Employees are entitled to both 13th and 14th-month bonuses, one paid in July and the other paid in December in time for Christmas. Each should be worth one month of the employee’s salary.
Notice periods start at just 24 hours for those with less than three months’ service, rising to a week after three months, two weeks after six months, a month after a year’s service, and two months for anyone with at least two years’ service.
Severance pay rates are ten days’ salary for those with at least three months’ service, rising to 20 days after six months. Employees with at least one full year of service are entitled to one month’s salary per full year served, up to a maximum of 25 months’ salary.
Tax and Social Security
Income tax in Honduras is applied progressively across four different bands. The first HNL 172,117.90 (approx. £5900; $7000, €7000) earned per year is exempt, after which earnings up to HNL 262,449.27 (approx. £9000; $10,600, €10,600) are taxed at 15%. The next band of 20% applies to earnings up to HNL 610,347.16 (approx. £21,000; $24,800, €24,700), and all beyond that are subject to the top band of 25%.
Social security contributions are made in six different areas:
- Healthcare: 5% employer
- Sickness and maternity: 2.5% employees (up to a maximum of HNL 9849.70)
- Disability, old age and death: 3.5% employer, 2.5% employee (up to a maximum of HNL 10,282.37 for each party)
- Pension: 1.5% employer (if they employ at least ten people), 1.5% employee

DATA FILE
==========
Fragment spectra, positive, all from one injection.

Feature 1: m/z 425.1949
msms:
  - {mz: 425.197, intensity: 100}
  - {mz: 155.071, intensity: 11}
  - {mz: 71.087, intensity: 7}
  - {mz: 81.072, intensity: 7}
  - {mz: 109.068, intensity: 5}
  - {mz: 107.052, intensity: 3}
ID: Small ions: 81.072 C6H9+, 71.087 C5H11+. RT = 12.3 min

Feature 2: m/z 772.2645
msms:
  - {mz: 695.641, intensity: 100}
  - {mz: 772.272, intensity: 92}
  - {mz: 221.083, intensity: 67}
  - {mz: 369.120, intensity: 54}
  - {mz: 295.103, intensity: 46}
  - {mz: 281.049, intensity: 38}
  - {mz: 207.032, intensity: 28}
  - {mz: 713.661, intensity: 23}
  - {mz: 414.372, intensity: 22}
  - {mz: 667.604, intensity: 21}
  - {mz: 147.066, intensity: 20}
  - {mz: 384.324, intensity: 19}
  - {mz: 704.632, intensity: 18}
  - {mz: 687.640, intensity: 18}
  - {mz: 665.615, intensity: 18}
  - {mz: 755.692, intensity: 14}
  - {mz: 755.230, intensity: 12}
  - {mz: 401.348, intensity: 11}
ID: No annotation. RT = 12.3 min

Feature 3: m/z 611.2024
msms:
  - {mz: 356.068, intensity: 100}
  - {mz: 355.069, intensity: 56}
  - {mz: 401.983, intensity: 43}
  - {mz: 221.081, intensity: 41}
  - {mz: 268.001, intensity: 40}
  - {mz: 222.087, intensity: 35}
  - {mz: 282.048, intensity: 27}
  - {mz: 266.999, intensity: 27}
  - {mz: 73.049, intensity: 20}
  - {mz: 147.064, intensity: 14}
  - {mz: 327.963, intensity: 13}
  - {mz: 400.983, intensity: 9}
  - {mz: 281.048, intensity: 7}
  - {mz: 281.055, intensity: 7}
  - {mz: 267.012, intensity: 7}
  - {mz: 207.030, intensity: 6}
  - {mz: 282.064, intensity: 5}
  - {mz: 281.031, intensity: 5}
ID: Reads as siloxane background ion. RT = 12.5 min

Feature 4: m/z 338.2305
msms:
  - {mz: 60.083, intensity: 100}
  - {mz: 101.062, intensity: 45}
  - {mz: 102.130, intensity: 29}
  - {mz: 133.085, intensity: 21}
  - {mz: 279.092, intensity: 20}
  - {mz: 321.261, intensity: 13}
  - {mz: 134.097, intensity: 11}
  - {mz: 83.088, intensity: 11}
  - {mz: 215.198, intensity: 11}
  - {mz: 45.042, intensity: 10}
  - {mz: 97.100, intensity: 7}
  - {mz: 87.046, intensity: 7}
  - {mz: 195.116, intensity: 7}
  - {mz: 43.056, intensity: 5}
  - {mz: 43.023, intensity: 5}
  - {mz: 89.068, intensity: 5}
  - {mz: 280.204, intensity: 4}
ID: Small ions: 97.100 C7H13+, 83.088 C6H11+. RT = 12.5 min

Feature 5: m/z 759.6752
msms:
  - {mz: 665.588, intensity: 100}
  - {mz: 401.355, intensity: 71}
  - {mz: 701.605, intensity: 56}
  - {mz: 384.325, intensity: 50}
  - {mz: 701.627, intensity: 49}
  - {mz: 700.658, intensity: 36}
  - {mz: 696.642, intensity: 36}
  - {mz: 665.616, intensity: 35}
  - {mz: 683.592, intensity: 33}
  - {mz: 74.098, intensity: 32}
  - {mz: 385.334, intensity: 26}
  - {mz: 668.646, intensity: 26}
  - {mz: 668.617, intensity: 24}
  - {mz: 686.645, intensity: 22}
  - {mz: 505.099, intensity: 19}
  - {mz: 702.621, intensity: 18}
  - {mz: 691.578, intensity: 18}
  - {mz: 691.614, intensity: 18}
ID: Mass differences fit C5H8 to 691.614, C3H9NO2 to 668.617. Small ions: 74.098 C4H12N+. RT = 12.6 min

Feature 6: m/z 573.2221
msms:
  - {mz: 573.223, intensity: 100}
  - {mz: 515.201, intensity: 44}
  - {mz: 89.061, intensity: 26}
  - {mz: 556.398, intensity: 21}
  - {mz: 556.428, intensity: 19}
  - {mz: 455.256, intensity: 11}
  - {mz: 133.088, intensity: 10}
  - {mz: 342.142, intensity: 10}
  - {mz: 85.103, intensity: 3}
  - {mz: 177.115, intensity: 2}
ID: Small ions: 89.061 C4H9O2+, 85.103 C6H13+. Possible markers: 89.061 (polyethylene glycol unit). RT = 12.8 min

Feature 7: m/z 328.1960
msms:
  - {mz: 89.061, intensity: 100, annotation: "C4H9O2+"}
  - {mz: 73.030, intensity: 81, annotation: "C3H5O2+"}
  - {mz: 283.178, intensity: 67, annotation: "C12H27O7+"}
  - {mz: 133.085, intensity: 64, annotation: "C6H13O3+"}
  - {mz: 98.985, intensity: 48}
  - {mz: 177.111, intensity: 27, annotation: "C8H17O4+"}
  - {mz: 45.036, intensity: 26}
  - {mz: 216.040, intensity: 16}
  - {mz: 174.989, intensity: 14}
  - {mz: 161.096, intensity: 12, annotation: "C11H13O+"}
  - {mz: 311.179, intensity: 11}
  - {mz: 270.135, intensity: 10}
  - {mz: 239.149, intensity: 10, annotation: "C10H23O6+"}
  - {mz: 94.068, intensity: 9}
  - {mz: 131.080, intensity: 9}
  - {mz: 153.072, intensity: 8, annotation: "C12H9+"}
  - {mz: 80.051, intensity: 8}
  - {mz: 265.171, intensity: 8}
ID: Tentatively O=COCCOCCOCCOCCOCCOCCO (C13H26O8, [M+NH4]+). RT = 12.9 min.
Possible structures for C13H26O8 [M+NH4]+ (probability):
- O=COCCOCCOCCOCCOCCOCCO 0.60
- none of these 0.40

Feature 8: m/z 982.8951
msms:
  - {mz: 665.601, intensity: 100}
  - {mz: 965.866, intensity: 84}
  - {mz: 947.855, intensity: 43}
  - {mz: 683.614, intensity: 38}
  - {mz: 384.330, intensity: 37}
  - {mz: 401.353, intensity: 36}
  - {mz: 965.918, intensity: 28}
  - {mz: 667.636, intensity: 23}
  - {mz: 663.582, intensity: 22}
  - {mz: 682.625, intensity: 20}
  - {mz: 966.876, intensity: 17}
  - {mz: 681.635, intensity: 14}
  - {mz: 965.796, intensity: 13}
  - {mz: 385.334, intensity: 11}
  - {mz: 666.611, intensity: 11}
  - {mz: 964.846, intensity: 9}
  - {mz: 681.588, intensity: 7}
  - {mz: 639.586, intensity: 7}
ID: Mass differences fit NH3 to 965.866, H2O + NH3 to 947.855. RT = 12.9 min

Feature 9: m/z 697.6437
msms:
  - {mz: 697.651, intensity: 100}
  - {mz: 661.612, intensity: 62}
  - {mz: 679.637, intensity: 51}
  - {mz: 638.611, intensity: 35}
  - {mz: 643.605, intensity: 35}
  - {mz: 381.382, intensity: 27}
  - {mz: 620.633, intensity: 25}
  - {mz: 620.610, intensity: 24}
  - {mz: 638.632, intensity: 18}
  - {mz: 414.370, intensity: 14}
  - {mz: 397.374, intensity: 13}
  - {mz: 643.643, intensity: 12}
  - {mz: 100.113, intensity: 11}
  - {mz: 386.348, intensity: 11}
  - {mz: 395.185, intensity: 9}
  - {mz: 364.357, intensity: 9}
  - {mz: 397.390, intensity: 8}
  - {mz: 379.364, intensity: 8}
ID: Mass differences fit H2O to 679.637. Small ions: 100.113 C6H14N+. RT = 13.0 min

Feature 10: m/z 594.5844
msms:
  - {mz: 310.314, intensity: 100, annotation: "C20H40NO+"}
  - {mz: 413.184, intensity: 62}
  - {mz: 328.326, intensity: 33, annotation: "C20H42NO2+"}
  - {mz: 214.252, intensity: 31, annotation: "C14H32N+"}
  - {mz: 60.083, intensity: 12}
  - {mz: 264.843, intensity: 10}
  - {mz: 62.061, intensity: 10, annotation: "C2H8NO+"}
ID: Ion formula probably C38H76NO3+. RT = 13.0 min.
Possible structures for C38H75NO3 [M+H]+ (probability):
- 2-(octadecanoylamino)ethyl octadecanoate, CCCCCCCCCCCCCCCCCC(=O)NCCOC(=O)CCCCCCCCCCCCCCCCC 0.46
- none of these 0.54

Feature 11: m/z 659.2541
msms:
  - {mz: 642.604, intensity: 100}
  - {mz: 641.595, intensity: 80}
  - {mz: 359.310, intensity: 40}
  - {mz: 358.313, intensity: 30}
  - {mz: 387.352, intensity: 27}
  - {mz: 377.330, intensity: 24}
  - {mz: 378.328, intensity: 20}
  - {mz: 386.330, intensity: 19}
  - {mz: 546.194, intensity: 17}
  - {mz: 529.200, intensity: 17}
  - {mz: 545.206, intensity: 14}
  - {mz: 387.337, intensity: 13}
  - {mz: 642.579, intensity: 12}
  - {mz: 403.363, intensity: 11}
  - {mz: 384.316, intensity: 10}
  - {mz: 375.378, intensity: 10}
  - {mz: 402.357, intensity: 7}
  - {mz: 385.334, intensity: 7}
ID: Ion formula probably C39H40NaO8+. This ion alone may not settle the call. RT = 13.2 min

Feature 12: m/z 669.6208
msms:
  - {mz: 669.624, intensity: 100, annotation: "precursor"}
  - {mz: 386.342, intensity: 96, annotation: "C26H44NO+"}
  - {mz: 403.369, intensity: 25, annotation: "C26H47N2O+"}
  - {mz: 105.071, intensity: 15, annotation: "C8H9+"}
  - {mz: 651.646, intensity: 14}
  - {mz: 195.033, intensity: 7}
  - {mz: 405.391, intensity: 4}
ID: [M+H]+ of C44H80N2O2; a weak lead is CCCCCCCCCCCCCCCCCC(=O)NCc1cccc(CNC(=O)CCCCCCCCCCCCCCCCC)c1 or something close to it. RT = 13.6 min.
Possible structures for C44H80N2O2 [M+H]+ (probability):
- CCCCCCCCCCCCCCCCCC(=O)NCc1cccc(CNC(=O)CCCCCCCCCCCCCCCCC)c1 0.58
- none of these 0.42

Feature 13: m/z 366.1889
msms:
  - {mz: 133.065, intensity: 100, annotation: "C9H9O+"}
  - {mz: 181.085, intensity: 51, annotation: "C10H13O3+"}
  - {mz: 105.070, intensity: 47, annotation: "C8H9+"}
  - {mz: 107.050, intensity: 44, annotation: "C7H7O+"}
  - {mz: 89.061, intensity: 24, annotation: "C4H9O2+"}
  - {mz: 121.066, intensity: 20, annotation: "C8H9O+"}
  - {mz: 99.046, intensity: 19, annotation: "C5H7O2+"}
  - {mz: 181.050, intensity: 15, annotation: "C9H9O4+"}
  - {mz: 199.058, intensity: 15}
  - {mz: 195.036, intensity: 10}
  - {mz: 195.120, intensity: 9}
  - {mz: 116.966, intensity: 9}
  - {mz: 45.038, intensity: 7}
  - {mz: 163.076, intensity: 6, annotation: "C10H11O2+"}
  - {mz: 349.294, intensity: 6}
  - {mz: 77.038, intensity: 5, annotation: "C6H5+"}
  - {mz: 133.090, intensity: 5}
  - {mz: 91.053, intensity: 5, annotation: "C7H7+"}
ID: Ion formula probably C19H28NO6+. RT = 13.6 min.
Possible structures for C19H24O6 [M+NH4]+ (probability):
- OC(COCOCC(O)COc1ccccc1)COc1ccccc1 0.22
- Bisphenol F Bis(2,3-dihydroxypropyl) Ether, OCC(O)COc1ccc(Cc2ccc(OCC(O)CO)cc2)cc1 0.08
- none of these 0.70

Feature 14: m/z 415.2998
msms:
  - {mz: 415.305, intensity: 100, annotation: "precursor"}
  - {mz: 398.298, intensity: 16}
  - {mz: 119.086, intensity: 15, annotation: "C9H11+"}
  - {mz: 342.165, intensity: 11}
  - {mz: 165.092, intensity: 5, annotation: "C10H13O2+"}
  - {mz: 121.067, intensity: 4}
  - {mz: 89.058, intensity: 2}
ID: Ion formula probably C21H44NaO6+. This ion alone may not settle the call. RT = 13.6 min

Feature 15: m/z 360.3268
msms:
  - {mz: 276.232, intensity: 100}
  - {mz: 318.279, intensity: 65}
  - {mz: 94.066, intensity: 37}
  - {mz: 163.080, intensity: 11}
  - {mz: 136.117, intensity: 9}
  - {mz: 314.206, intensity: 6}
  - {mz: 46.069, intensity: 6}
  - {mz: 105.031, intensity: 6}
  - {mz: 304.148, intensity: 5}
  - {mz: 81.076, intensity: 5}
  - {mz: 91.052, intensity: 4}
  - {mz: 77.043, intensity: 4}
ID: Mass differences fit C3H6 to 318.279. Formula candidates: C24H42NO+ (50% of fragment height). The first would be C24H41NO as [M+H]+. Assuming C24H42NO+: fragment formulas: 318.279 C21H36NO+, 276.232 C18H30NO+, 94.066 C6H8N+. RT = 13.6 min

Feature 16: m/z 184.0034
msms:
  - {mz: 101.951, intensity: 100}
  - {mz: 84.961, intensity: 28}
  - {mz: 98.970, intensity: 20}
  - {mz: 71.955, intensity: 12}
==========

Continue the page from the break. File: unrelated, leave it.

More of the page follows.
- Labor coverage insurance: 4% employer
- Collective capitalization: 2.6% employer, 1.6% employee
The corporation tax rate in Honduras is 25%, rising to 30% on any net taxable income in excess of HNL 1 million (approx. £34,500; $40,500; €40,500). The standard VAT rate is 15%.
Holidays and Leave
Honduras has 11 days of public holidays each year. Paid leave entitlement starts at ten days for the first year of employment, increasing to 12 days for the second year, 15 for each the third and fourth years, and 20 days per year thereafter.
Maternity leave is ten weeks at full pay, four weeks before the birth and six afterward; the responsibility for payments is shared by the employer and social security equally. There is no legal entitlement for parental or paternity leave.
Paid sick leave entitlement is up to six months, but can be extended for a further six months subject to medical observation. Sick pay runs at 66% of normal salary, and is also shared equally between employer and social security.
Honduras also has a number of other leave entitlements, including bereavement of a close family member (three days), union-related activities (six days), legal summons (half a day), and a five-day leave period immediately after getting married.
Honduras’s lively mix of services and agricultural exports makes it an exciting destination for international expansion. However, it is a relatively poor country with its own cultural characteristics, combined with a very low proportion of the population who speak or understand English. That’s why it’s so important from a payroll perspective to partner with an expert who can help you navigate compliance requirements in Spanish, and understand all the ins and outs of running payroll in Honduras correctly.
This article is for informational purposes only and not intended to convey or constitute legal or any other advice. It is not a substitute for advice from a qualified professional.